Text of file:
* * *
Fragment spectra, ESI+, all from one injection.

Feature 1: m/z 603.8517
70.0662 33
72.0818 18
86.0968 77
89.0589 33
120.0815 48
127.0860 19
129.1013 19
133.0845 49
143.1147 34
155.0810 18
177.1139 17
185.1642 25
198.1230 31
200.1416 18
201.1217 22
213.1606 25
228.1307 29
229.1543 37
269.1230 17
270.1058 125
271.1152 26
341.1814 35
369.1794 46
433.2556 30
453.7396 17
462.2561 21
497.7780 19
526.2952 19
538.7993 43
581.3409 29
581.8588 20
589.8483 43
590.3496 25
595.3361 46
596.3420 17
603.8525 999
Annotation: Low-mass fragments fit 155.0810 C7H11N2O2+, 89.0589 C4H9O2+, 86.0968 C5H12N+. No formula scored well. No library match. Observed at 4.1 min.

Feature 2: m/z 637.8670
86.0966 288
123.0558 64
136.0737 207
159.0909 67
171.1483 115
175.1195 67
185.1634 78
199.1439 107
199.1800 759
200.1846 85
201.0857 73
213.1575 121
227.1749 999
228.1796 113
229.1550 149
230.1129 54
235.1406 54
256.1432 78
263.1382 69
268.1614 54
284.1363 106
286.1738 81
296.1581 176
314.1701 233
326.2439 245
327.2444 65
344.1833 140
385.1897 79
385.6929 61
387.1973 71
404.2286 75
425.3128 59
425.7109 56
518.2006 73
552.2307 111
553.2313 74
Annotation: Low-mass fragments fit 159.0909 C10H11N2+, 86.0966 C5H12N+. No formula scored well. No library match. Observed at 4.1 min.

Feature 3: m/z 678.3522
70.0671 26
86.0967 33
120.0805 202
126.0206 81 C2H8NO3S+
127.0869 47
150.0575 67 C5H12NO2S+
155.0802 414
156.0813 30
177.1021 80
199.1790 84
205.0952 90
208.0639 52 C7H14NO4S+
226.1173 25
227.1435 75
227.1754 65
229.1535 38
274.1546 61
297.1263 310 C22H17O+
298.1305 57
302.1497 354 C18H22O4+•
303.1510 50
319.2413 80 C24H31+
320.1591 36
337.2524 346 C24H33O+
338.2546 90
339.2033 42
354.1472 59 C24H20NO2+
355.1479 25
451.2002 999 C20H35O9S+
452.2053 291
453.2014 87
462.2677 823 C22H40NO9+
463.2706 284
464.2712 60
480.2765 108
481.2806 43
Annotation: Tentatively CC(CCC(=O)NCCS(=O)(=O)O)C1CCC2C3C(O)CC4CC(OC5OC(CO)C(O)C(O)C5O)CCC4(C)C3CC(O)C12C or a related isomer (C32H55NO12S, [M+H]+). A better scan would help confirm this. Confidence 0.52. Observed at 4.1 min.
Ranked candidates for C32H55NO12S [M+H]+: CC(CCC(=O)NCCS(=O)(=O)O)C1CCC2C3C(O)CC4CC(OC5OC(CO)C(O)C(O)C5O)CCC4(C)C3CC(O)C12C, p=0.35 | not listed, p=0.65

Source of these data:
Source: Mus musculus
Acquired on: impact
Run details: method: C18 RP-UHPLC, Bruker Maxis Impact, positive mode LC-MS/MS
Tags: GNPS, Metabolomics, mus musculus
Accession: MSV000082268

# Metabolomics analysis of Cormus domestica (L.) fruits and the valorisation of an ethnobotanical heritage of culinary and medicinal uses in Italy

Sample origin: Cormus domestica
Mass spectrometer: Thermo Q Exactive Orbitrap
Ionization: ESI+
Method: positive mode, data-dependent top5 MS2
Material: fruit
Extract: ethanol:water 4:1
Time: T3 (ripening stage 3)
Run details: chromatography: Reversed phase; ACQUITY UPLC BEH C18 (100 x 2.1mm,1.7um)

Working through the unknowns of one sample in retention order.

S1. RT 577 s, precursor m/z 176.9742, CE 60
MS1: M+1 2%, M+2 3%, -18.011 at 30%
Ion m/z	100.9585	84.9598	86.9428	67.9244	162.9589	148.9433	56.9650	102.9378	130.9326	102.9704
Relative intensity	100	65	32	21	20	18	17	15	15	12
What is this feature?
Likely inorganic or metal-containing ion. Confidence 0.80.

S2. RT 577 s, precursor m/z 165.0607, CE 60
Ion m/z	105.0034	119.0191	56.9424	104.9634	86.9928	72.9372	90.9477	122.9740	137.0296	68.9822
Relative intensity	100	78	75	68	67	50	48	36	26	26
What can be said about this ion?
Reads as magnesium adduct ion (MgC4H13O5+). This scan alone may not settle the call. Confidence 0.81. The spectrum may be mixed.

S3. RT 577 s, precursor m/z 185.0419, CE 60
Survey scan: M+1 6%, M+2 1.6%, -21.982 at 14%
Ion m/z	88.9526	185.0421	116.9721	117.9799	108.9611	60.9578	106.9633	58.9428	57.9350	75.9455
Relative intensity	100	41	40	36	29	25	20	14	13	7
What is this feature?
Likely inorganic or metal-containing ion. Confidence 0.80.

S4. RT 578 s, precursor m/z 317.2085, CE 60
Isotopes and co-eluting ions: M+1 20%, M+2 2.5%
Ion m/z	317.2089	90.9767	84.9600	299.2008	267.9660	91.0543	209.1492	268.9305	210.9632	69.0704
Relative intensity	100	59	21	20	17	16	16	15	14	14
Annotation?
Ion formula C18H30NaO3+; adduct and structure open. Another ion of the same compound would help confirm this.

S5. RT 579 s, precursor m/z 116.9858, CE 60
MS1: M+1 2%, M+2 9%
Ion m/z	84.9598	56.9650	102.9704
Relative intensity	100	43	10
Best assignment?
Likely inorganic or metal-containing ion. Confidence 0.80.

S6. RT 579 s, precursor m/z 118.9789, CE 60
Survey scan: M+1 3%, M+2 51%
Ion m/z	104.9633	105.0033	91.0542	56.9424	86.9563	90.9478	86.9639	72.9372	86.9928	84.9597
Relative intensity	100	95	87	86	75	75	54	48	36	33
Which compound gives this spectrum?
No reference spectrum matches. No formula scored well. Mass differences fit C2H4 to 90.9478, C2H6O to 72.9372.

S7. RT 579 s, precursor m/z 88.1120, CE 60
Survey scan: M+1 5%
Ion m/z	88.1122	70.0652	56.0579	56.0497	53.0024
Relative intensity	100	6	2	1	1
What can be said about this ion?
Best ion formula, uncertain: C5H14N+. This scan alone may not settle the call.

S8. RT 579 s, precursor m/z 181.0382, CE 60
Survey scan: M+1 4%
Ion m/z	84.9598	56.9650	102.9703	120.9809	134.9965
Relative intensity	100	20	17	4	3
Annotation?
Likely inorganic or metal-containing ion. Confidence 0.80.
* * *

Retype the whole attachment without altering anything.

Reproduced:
Fragment spectra, ESI+, all from one injection.

Feature 1: m/z 603.8517
70.0662 33
72.0818 18
86.0968 77
89.0589 33
120.0815 48
127.0860 19
129.1013 19
133.0845 49
143.1147 34
155.0810 18
177.1139 17
185.1642 25
198.1230 31
200.1416 18
201.1217 22
213.1606 25
228.1307 29
229.1543 37
269.1230 17
270.1058 125
271.1152 26
341.1814 35
369.1794 46
433.2556 30
453.7396 17
462.2561 21
497.7780 19
526.2952 19
538.7993 43
581.3409 29
581.8588 20
589.8483 43
590.3496 25
595.3361 46
596.3420 17
603.8525 999
Annotation: Low-mass fragments fit 155.0810 C7H11N2O2+, 89.0589 C4H9O2+, 86.0968 C5H12N+. No formula scored well. No library match. Observed at 4.1 min.

Feature 2: m/z 637.8670
86.0966 288
123.0558 64
136.0737 207
159.0909 67
171.1483 115
175.1195 67
185.1634 78
199.1439 107
199.1800 759
200.1846 85
201.0857 73
213.1575 121
227.1749 999
228.1796 113
229.1550 149
230.1129 54
235.1406 54
256.1432 78
263.1382 69
268.1614 54
284.1363 106
286.1738 81
296.1581 176
314.1701 233
326.2439 245
327.2444 65
344.1833 140
385.1897 79
385.6929 61
387.1973 71
404.2286 75
425.3128 59
425.7109 56
518.2006 73
552.2307 111
553.2313 74
Annotation: Low-mass fragments fit 159.0909 C10H11N2+, 86.0966 C5H12N+. No formula scored well. No library match. Observed at 4.1 min.

Feature 3: m/z 678.3522
70.0671 26
86.0967 33
120.0805 202
126.0206 81 C2H8NO3S+
127.0869 47
150.0575 67 C5H12NO2S+
155.0802 414
156.0813 30
177.1021 80
199.1790 84
205.0952 90
208.0639 52 C7H14NO4S+
226.1173 25
227.1435 75
227.1754 65
229.1535 38
274.1546 61
297.1263 310 C22H17O+
298.1305 57
302.1497 354 C18H22O4+•
303.1510 50
319.2413 80 C24H31+
320.1591 36
337.2524 346 C24H33O+
338.2546 90
339.2033 42
354.1472 59 C24H20NO2+
355.1479 25
451.2002 999 C20H35O9S+
452.2053 291
453.2014 87
462.2677 823 C22H40NO9+
463.2706 284
464.2712 60
480.2765 108
481.2806 43
Annotation: Tentatively CC(CCC(=O)NCCS(=O)(=O)O)C1CCC2C3C(O)CC4CC(OC5OC(CO)C(O)C(O)C5O)CCC4(C)C3CC(O)C12C or a related isomer (C32H55NO12S, [M+H]+). A better scan would help confirm this. Confidence 0.52. Observed at 4.1 min.
Ranked candidates for C32H55NO12S [M+H]+: CC(CCC(=O)NCCS(=O)(=O)O)C1CCC2C3C(O)CC4CC(OC5OC(CO)C(O)C(O)C5O)CCC4(C)C3CC(O)C12C, p=0.35 | not listed, p=0.65

Source of these data:
Source: Mus musculus
Acquired on: impact
Run details: method: C18 RP-UHPLC, Bruker Maxis Impact, positive mode LC-MS/MS
Tags: GNPS, Metabolomics, mus musculus
Accession: MSV000082268

# Metabolomics analysis of Cormus domestica (L.) fruits and the valorisation of an ethnobotanical heritage of culinary and medicinal uses in Italy

Sample origin: Cormus domestica
Mass spectrometer: Thermo Q Exactive Orbitrap
Ionization: ESI+
Method: positive mode, data-dependent top5 MS2
Material: fruit
Extract: ethanol:water 4:1
Time: T3 (ripening stage 3)
Run details: chromatography: Reversed phase; ACQUITY UPLC BEH C18 (100 x 2.1mm,1.7um)

Working through the unknowns of one sample in retention order.

S1. RT 577 s, precursor m/z 176.9742, CE 60
MS1: M+1 2%, M+2 3%, -18.011 at 30%
Ion m/z	100.9585	84.9598	86.9428	67.9244	162.9589	148.9433	56.9650	102.9378	130.9326	102.9704
Relative intensity	100	65	32	21	20	18	17	15	15	12
What is this feature?
Likely inorganic or metal-containing ion. Confidence 0.80.

S2. RT 577 s, precursor m/z 165.0607, CE 60
Ion m/z	105.0034	119.0191	56.9424	104.9634	86.9928	72.9372	90.9477	122.9740	137.0296	68.9822
Relative intensity	100	78	75	68	67	50	48	36	26	26
What can be said about this ion?
Reads as magnesium adduct ion (MgC4H13O5+). This scan alone may not settle the call. Confidence 0.81. The spectrum may be mixed.

S3. RT 577 s, precursor m/z 185.0419, CE 60
Survey scan: M+1 6%, M+2 1.6%, -21.982 at 14%
Ion m/z	88.9526	185.0421	116.9721	117.9799	108.9611	60.9578	106.9633	58.9428	57.9350	75.9455
Relative intensity	100	41	40	36	29	25	20	14	13	7
What is this feature?
Likely inorganic or metal-containing ion. Confidence 0.80.

S4. RT 578 s, precursor m/z 317.2085, CE 60
Isotopes and co-eluting ions: M+1 20%, M+2 2.5%
Ion m/z	317.2089	90.9767	84.9600	299.2008	267.9660	91.0543	209.1492	268.9305	210.9632	69.0704
Relative intensity	100	59	21	20	17	16	16	15	14	14
Annotation?
Ion formula C18H30NaO3+; adduct and structure open. Another ion of the same compound would help confirm this.

S5. RT 579 s, precursor m/z 116.9858, CE 60
MS1: M+1 2%, M+2 9%
Ion m/z	84.9598	56.9650	102.9704
Relative intensity	100	43	10
Best assignment?
Likely inorganic or metal-containing ion. Confidence 0.80.

S6. RT 579 s, precursor m/z 118.9789, CE 60
Survey scan: M+1 3%, M+2 51%
Ion m/z	104.9633	105.0033	91.0542	56.9424	86.9563	90.9478	86.9639	72.9372	86.9928	84.9597
Relative intensity	100	95	87	86	75	75	54	48	36	33
Which compound gives this spectrum?
No reference spectrum matches. No formula scored well. Mass differences fit C2H4 to 90.9478, C2H6O to 72.9372.

S7. RT 579 s, precursor m/z 88.1120, CE 60
Survey scan: M+1 5%
Ion m/z	88.1122	70.0652	56.0579	56.0497	53.0024
Relative intensity	100	6	2	1	1
What can be said about this ion?
Best ion formula, uncertain: C5H14N+. This scan alone may not settle the call.

S8. RT 579 s, precursor m/z 181.0382, CE 60
Survey scan: M+1 4%
Ion m/z	84.9598	56.9650	102.9703	120.9809	134.9965
Relative intensity	100	20	17	4	3
Annotation?
Likely inorganic or metal-containing ion. Confidence 0.80.